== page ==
TAKE ACTION: Urge U.S. officials to end the delivery of arms to all fighting parties in Syria

pcilogonewfrom Pax Christi International

The U.S. has signed the Arms Trade Tray, but has not ratified it and continues to send arms into war torn countries, including Syria. Light weapons, machine guns and munitions continue to be sent to the Syrian opposition. Vehicles and other equipment have also been sent. As of May 2014 the US has allotted over $287 million to support the unarmed opposition. Over half has been delivered as of March 2014. The continuation of sending arms to Syria is part of the problem  and not the solution to resolving age-old disputes.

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With over 160,000 deaths and six million people displaced, the Syrian conflict continues to destroy the population, the land and its rich culture by inflicting tremendous suffering on all Syrians.

Pax Christi USA members can make a difference by being in touch with our elected officials; all of whom are in their home states for the month of August asking that the U.S. government stop the flow of arms into Syria.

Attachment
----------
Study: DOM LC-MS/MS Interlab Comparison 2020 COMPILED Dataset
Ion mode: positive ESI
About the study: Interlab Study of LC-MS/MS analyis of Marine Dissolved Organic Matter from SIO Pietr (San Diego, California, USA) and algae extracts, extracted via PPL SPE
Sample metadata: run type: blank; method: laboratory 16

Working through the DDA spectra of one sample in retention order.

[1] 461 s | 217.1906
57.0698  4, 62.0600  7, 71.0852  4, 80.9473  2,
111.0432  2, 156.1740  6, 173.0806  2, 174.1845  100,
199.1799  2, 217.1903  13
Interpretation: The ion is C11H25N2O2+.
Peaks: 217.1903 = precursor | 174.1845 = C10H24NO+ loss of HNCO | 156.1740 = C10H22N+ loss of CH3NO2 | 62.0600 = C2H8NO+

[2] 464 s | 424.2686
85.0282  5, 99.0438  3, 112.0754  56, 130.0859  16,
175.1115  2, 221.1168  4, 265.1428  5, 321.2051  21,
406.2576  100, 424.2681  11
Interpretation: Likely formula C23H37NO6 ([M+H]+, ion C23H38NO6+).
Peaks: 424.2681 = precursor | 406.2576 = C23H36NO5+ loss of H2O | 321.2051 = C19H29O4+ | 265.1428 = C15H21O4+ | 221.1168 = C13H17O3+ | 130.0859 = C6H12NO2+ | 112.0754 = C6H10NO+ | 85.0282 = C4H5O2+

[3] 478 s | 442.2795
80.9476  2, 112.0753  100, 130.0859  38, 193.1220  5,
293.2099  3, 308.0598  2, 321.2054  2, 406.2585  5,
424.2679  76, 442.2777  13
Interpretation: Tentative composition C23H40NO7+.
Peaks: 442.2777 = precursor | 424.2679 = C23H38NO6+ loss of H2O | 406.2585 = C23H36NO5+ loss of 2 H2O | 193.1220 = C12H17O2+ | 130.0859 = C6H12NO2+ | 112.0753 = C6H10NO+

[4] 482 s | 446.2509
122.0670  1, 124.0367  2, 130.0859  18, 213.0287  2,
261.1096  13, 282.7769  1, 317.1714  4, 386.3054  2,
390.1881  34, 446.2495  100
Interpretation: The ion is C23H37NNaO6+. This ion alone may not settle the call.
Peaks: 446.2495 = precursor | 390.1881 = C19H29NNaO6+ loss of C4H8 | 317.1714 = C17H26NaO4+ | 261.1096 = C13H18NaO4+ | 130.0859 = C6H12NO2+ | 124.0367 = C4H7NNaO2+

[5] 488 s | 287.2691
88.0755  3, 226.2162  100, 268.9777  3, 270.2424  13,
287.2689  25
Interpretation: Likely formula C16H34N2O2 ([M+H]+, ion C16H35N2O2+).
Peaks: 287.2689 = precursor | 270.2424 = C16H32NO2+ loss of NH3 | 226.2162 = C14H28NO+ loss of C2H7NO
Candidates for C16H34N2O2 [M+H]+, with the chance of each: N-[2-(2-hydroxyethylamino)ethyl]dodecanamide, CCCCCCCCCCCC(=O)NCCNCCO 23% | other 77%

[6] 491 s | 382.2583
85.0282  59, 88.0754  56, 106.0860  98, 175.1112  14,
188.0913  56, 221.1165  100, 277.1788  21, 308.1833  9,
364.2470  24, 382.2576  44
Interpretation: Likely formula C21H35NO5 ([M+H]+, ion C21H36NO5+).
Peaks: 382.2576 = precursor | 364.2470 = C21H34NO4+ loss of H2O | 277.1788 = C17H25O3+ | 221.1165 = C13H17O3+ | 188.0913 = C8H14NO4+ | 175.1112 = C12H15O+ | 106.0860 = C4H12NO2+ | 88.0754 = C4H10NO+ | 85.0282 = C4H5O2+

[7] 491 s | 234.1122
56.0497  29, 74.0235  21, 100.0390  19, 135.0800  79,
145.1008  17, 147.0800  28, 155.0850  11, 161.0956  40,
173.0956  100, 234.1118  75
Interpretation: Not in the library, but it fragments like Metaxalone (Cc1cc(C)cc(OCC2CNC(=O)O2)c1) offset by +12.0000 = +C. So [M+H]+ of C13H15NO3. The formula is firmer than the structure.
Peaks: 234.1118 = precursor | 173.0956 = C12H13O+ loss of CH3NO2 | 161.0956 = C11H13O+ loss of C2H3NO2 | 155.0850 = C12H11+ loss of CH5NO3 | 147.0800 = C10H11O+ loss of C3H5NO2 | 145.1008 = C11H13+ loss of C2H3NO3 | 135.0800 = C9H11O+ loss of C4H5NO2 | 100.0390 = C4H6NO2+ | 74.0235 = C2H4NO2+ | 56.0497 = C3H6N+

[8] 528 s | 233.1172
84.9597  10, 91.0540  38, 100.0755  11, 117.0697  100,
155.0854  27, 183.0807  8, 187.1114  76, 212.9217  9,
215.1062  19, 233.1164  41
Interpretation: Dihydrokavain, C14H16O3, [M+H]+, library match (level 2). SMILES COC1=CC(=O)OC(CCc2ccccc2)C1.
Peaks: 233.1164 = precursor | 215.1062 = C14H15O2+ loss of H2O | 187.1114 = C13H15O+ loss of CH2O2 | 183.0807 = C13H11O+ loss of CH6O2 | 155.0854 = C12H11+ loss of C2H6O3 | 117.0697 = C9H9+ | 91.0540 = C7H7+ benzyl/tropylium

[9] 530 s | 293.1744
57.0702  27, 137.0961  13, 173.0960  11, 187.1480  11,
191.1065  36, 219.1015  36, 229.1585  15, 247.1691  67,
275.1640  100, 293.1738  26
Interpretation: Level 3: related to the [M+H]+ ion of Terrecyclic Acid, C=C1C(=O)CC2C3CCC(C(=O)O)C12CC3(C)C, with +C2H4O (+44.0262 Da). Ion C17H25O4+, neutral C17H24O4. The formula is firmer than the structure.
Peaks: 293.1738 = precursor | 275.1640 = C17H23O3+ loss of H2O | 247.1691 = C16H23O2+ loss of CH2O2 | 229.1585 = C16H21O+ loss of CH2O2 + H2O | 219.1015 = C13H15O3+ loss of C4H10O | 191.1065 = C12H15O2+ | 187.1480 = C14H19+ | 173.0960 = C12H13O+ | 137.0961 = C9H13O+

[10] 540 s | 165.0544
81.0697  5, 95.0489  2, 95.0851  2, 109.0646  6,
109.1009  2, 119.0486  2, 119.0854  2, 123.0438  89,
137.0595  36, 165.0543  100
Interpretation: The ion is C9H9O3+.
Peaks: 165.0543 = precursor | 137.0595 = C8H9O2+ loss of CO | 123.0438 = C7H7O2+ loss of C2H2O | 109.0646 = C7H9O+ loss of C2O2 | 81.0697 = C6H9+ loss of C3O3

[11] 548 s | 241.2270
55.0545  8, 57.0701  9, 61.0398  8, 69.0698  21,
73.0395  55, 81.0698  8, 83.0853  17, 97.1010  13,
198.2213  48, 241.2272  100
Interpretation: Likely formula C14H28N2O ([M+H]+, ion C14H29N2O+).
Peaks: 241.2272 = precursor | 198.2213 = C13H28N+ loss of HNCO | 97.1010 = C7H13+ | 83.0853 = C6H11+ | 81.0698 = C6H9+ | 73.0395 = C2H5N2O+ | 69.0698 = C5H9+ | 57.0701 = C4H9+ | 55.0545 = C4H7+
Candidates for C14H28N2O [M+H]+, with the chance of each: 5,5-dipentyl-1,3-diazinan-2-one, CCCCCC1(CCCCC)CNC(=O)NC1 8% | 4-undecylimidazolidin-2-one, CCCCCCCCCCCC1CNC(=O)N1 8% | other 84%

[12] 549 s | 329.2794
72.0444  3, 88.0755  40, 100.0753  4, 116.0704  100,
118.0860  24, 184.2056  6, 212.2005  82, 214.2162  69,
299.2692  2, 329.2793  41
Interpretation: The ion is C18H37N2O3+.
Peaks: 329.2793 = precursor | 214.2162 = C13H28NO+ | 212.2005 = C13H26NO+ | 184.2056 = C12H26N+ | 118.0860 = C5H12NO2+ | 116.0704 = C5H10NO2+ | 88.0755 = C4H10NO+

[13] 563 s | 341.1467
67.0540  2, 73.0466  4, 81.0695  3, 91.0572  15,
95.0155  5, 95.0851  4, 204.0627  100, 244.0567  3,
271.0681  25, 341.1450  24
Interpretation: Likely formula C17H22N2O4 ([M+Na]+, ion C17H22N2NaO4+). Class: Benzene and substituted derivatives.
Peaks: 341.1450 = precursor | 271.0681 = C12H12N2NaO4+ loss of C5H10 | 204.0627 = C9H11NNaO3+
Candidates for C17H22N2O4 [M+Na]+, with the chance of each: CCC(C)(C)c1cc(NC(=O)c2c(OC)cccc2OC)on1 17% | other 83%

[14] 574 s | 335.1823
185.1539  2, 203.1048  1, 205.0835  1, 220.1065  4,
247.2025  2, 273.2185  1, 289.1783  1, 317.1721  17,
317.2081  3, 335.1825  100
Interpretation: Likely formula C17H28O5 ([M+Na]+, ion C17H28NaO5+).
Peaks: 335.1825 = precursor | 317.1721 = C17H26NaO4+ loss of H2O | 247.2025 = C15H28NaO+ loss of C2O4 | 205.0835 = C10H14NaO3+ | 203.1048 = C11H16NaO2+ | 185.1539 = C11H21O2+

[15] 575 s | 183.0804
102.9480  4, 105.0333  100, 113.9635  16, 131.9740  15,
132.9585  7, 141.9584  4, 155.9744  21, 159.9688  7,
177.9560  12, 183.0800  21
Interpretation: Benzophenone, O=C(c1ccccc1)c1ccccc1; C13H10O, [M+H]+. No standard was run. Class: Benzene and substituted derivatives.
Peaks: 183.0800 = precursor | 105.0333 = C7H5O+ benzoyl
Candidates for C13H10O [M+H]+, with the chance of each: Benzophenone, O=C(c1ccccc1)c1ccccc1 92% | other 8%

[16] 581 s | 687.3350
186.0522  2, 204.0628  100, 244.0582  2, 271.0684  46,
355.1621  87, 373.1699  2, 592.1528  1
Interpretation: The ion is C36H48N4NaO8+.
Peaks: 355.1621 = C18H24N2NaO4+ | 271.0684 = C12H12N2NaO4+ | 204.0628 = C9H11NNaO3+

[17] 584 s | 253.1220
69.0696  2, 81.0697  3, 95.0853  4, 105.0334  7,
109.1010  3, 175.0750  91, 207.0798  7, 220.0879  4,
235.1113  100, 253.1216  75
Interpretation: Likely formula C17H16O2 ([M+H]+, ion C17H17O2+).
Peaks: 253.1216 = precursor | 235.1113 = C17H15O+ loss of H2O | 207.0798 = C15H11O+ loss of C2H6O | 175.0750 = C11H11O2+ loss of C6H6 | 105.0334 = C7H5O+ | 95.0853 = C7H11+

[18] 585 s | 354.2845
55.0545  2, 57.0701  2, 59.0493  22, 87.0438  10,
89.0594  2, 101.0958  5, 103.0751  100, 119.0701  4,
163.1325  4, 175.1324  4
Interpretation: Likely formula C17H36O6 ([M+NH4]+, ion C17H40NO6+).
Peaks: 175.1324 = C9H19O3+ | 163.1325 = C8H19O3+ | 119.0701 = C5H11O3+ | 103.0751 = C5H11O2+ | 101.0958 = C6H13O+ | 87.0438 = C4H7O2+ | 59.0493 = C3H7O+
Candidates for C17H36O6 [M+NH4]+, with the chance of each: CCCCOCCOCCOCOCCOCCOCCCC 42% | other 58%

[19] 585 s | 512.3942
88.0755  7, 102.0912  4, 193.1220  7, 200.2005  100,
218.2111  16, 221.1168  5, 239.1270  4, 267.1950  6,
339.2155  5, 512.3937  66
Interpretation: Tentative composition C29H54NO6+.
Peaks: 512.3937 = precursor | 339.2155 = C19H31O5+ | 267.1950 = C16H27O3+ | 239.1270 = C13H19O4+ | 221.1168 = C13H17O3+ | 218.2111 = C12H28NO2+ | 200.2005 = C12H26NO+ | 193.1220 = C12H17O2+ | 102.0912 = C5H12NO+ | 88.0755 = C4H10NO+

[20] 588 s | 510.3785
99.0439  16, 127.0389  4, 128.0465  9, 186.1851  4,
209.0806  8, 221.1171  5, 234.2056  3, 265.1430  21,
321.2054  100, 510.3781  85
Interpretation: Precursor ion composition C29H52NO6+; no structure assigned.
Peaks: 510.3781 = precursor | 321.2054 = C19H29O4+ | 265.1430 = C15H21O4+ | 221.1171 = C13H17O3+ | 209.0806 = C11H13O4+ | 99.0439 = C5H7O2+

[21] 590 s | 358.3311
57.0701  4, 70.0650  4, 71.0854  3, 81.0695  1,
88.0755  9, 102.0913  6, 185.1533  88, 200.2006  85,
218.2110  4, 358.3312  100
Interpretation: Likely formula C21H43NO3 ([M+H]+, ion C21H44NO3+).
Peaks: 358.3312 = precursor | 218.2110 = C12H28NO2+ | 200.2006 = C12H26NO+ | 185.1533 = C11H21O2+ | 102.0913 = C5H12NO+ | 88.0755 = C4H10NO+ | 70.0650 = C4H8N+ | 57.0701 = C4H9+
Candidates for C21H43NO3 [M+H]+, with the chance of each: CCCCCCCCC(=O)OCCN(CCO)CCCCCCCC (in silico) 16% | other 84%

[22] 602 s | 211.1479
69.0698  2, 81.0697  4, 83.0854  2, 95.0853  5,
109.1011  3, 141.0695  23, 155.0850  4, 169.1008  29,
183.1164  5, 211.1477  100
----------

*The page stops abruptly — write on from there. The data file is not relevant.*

From the Pax Christi International document on the ATT and where each country stands:

The USA has signed the ATT but has not ratified the treaty.

In fall 2012, United States of America put pressure on Iraq to prevent Iranian transport of weapons to Syria through Iraqi airspace, voicing the formal concern that the UN embargo on Iranian arms exports was violated.

Barack Obama was initially opposed to arms transfer to opposition groups, fearing that the USA may be pulled in to a proxy war and that US-supplied weapons may proliferate within and beyond Syrian borders to unintended parties. The USA sent non-lethal military aid, including communications equipment and night-vision goggles, to Syrian rebels. US Secretary of State Hillary Rodham Clinton claimed that this equipment would “help activists organize, evade attacks by the regime, and connect to the outside world.”